- Whisk remaining dry ingredients in large bowl to blend.
- Beat eggs and yogurt in another large bowl to blend. Stir stout-chocolate mixture into egg mixture until just combined.
- Fold dry into wet until completely combined.
- Divide batter among cupcake liners, filling them 2/3 to 3/4 (Note: I have twelve silicone liner so I made some cupcakes and a small cake in a pound cake pan.)
- Bake cakes until tester inserted into center comes out clean, rotating them once front to back if your oven bakes unevenly, about 17 minutes.
- Cool cupcakes on a rack completely (Note: I allowed over thirty minutes because these will break if you try to remove them early).
- With a 1″ cookie cutter core the cupcakes, being careful to puncture the bottom (Note: I made the opposite mistake and didn’t take out enough cake which meant the ganache wasn’t distributed as evenly as it should have been; also I used a butter knife and a quarter teaspoon to take out the centers).
- Pipe the ganache into the wells of the cupcakes (Note: I dropped the ganache in with a spoon.)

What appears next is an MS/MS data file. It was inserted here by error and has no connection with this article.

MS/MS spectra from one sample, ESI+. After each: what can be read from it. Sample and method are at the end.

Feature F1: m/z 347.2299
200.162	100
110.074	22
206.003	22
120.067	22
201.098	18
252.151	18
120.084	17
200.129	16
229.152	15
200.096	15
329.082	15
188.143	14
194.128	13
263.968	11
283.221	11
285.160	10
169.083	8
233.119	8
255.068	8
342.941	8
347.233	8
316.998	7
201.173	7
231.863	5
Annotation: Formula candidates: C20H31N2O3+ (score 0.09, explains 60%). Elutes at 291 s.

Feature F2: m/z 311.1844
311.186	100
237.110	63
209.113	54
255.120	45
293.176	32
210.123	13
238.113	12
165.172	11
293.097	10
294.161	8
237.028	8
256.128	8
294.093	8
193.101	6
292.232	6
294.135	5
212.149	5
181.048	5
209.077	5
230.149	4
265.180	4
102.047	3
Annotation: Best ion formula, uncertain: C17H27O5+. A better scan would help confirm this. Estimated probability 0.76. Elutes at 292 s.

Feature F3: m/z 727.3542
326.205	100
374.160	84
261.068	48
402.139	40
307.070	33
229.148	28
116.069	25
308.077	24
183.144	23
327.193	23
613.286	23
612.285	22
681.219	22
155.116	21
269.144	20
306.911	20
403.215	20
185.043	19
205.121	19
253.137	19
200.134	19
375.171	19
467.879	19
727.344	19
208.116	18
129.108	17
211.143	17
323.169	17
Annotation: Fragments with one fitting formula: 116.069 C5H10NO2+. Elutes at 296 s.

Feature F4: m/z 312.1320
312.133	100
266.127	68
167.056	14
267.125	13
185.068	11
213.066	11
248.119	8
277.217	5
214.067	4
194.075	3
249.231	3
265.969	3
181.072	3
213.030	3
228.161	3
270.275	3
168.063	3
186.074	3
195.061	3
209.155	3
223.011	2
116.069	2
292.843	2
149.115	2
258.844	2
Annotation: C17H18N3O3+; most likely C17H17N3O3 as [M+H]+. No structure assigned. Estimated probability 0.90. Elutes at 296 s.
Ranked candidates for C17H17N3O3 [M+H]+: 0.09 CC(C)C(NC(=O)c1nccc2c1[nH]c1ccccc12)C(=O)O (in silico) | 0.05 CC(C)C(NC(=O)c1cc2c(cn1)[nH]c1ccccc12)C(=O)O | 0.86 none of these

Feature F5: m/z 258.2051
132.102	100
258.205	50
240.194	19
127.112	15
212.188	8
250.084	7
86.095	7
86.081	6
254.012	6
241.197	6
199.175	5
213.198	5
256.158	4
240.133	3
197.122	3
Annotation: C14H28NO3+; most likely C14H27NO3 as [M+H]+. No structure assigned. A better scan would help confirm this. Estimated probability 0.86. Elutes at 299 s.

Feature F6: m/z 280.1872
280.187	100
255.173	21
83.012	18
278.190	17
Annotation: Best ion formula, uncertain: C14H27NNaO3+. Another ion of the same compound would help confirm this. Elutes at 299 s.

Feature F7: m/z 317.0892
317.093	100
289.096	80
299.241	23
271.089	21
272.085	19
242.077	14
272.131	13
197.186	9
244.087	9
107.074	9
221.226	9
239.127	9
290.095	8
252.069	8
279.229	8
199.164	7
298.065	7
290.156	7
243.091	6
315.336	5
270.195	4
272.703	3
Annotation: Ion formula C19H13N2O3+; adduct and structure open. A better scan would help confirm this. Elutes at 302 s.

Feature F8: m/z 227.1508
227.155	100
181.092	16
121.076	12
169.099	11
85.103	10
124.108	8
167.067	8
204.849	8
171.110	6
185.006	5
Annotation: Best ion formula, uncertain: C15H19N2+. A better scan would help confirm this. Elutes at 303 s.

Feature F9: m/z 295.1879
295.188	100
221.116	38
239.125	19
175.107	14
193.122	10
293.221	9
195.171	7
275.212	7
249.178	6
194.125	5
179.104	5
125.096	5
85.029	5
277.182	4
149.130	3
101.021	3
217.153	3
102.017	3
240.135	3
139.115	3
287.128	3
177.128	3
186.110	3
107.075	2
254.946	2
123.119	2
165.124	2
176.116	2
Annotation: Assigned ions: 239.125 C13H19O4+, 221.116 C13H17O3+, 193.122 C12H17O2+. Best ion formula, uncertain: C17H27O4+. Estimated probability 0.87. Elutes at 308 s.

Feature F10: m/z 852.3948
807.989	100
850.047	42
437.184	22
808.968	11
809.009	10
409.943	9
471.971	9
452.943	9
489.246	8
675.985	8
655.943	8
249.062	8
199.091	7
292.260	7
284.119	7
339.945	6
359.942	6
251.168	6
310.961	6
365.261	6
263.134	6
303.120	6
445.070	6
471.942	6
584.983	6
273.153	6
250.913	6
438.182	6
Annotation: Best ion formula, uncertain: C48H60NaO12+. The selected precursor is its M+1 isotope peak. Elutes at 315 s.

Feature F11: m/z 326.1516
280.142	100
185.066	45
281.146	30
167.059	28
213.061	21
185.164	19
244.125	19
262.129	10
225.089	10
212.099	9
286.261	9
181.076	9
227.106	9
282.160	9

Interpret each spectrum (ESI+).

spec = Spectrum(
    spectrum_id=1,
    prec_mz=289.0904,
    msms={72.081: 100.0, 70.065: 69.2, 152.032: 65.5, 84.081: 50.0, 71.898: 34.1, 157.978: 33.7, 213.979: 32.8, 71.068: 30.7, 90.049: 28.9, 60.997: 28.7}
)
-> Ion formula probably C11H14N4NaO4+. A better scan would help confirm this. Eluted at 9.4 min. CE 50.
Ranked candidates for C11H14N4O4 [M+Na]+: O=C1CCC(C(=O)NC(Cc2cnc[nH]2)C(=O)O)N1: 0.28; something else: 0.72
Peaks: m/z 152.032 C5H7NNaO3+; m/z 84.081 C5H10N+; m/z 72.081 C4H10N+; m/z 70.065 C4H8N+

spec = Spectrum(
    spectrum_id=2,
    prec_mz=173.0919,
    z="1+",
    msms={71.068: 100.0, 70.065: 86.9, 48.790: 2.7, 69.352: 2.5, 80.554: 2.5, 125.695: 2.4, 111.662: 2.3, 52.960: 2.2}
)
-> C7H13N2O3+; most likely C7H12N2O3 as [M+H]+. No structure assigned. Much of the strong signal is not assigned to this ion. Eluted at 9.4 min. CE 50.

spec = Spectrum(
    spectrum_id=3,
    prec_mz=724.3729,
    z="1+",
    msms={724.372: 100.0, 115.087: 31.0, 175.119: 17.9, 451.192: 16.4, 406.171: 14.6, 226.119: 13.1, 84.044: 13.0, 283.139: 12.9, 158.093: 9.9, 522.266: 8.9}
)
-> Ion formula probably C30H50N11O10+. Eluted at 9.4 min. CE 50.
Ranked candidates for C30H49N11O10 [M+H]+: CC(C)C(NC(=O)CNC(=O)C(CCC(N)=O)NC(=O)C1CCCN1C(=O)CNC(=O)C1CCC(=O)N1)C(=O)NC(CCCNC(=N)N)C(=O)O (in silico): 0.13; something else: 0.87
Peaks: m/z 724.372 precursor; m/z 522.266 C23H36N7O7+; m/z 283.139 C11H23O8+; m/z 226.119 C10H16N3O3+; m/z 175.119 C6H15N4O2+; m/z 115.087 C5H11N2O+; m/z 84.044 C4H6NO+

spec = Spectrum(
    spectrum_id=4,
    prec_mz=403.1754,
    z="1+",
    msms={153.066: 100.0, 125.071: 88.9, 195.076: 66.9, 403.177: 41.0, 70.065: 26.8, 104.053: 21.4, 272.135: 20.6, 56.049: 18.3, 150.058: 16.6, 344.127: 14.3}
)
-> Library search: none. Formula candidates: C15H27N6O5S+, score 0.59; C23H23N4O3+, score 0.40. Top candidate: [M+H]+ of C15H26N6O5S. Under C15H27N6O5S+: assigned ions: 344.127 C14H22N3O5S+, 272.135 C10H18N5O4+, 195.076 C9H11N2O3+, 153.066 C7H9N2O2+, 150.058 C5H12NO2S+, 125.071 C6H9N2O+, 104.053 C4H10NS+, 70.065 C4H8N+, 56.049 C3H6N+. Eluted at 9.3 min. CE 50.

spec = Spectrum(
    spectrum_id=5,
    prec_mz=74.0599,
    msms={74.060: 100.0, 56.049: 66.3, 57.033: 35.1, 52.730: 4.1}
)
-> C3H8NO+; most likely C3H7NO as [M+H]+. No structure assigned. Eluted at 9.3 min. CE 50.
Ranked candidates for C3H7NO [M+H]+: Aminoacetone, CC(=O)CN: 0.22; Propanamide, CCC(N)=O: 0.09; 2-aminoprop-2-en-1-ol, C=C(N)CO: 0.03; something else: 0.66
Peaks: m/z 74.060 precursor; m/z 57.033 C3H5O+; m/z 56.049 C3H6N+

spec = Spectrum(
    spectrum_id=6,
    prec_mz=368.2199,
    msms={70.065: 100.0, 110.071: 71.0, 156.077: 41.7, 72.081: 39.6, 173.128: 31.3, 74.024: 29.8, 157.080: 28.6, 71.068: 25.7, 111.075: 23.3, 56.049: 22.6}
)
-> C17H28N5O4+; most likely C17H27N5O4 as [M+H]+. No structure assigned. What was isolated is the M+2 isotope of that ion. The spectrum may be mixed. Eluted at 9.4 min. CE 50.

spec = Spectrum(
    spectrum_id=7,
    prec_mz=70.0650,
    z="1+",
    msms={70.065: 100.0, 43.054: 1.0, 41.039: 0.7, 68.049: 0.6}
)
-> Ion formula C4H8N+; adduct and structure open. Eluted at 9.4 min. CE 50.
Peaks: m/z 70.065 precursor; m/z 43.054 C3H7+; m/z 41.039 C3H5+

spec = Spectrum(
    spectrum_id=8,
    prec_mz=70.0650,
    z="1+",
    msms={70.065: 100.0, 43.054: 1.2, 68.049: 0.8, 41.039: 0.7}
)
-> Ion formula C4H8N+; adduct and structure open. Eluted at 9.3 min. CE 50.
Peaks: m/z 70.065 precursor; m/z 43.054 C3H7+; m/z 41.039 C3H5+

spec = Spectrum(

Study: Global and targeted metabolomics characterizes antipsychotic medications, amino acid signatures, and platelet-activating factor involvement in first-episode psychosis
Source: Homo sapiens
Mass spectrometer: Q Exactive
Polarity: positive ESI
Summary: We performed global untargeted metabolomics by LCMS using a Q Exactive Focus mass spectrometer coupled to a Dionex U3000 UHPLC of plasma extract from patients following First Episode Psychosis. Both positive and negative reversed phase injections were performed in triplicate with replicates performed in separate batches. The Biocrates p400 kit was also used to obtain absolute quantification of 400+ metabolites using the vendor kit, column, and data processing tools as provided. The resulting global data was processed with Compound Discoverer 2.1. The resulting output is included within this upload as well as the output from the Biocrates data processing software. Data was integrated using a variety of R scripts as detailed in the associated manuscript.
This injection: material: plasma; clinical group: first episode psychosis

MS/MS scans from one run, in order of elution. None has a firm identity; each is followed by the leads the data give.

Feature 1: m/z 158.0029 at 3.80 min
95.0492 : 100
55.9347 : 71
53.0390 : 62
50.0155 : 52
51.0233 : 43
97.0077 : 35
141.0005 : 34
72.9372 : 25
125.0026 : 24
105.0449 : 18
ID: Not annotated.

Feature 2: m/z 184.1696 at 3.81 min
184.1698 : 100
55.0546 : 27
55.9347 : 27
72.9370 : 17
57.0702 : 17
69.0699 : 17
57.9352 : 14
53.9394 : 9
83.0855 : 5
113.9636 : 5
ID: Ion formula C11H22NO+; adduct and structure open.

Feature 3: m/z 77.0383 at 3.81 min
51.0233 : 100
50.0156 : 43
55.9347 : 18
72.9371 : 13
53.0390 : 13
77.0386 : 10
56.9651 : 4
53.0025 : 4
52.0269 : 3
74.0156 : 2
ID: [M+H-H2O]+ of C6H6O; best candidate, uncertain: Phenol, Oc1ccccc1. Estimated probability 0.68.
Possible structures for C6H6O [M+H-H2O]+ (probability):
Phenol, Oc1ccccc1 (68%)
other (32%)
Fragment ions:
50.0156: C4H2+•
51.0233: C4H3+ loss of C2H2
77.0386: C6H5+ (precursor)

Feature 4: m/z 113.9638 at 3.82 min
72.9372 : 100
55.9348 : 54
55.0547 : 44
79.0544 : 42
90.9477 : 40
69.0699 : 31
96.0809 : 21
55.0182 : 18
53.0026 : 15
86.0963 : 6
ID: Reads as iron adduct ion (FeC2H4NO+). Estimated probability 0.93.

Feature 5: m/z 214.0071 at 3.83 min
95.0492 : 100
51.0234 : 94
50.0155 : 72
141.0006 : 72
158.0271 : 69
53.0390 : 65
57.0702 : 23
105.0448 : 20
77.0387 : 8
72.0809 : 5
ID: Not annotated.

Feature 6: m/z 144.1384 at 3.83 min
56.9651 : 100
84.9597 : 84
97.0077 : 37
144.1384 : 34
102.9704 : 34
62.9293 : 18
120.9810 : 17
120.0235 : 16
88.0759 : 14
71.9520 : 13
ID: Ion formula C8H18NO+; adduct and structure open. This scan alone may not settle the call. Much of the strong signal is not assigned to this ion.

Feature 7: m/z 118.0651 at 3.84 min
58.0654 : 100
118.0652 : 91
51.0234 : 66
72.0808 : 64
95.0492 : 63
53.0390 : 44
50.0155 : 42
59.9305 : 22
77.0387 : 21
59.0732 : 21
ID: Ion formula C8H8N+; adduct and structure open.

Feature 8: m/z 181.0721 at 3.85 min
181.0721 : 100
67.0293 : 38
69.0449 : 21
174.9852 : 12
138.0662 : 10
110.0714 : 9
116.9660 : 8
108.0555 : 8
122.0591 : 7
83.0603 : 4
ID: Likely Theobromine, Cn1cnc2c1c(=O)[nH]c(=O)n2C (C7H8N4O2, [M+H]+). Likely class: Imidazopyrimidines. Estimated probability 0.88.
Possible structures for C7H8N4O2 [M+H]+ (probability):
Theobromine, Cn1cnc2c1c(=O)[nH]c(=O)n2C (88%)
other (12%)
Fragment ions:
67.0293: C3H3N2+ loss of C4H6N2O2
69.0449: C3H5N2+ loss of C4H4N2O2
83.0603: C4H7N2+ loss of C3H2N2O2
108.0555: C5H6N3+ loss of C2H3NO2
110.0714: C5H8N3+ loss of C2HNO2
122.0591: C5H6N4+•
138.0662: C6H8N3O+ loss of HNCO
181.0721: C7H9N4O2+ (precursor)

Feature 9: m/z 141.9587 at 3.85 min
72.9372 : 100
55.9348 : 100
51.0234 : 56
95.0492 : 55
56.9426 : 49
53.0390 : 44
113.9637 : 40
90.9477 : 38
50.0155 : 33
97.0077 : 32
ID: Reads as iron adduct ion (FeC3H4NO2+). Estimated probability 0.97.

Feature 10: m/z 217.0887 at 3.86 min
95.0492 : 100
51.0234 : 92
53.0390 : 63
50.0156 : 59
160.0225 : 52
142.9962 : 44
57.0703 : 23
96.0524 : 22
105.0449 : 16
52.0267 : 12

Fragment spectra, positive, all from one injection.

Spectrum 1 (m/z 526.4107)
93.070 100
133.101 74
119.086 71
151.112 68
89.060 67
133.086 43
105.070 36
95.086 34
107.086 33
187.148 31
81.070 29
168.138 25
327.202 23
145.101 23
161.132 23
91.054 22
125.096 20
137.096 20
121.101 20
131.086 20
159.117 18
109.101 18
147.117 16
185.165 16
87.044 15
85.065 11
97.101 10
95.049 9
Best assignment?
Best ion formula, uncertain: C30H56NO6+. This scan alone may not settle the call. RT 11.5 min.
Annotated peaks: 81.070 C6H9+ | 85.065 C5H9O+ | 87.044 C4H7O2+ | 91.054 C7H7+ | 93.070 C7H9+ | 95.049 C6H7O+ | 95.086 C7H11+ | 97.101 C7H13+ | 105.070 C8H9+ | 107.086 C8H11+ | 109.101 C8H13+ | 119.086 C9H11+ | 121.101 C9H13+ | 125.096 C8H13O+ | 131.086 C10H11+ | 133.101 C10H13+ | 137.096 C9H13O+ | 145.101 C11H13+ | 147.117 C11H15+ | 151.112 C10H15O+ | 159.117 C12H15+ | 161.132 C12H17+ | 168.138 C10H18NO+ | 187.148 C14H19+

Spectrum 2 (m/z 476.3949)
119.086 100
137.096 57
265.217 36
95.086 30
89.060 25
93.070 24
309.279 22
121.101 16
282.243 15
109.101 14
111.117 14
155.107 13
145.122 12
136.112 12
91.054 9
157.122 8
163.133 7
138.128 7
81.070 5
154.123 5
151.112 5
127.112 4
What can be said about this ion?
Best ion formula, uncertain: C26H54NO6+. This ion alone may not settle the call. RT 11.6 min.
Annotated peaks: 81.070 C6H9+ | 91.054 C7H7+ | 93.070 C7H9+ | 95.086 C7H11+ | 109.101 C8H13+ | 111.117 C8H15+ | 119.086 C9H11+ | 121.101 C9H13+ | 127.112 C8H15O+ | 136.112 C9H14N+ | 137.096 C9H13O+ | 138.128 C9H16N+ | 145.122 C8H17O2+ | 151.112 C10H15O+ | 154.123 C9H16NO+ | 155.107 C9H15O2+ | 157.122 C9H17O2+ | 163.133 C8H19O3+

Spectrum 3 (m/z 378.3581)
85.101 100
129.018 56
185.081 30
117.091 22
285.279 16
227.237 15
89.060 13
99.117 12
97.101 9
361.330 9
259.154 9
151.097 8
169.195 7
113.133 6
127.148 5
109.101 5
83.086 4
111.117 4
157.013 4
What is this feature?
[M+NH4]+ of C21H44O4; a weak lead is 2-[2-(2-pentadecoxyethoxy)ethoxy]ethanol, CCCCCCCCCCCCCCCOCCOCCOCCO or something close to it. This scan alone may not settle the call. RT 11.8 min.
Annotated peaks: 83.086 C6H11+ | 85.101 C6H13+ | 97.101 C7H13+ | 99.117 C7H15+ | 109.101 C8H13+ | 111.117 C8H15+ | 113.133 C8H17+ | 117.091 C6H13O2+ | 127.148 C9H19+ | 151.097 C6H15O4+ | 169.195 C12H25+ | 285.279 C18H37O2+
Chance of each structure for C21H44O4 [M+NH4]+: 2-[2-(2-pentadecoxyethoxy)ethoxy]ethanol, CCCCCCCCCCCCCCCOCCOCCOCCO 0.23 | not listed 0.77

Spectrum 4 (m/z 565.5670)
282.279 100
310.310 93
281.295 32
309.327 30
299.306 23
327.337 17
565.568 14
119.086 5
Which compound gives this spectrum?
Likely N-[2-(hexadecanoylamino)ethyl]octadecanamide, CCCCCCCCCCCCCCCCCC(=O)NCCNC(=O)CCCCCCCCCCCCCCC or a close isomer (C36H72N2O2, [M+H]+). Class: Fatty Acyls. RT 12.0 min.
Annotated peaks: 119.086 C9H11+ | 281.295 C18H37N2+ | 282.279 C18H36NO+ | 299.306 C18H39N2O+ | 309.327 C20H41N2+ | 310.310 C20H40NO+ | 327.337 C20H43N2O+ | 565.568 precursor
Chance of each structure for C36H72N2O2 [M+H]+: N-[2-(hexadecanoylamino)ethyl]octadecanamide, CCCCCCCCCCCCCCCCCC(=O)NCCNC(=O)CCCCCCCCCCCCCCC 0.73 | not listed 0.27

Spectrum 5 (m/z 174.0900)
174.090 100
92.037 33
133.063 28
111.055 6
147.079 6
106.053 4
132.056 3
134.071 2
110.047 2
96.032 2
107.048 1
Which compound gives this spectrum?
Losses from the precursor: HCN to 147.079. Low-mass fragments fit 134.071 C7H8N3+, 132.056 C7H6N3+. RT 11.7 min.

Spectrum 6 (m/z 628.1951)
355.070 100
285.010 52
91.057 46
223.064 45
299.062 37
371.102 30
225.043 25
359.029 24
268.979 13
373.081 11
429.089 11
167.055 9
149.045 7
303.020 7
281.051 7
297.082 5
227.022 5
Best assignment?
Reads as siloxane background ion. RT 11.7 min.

- Pipe the frosting on top
- These store fine in an airtight container for a week in the refrigerator, but they serve best at room temperature.
- For the cake I used the ganache as a topping along with the frosting.
- Chop the chocolate and transfer it to a heatproof bowl.
- Heat the cream until simmering and pour it over the chocolate.
- Let it sit for one minute and then stir until smooth. (If this has not sufficiently melted the chocolate, you can return it to a double-boiler to gently melt what remains.)
- Add the butter and whiskey and stir until combined. Set aside to allow to firm up.
- Whip the butter for several minutes. You want to get it very light and fluffy. Slowly add the powdered sugar, a few tablespoons at a time.
- When the frosting looks thick enough to spread, drizzle in the Baileys (or milk) and whip it until combined. If this has made the frosting too thin (it shouldn’t, but just in case) beat in another spoonful or two of powdered sugar.
Now that spring is here I cannot wait to break ground on the garden; we’re also getting ready for our festival of the season, the French Broad River Festival. I cannot wait to get down to James McMurtry, Larry Keel, and the the Trainwreks among others!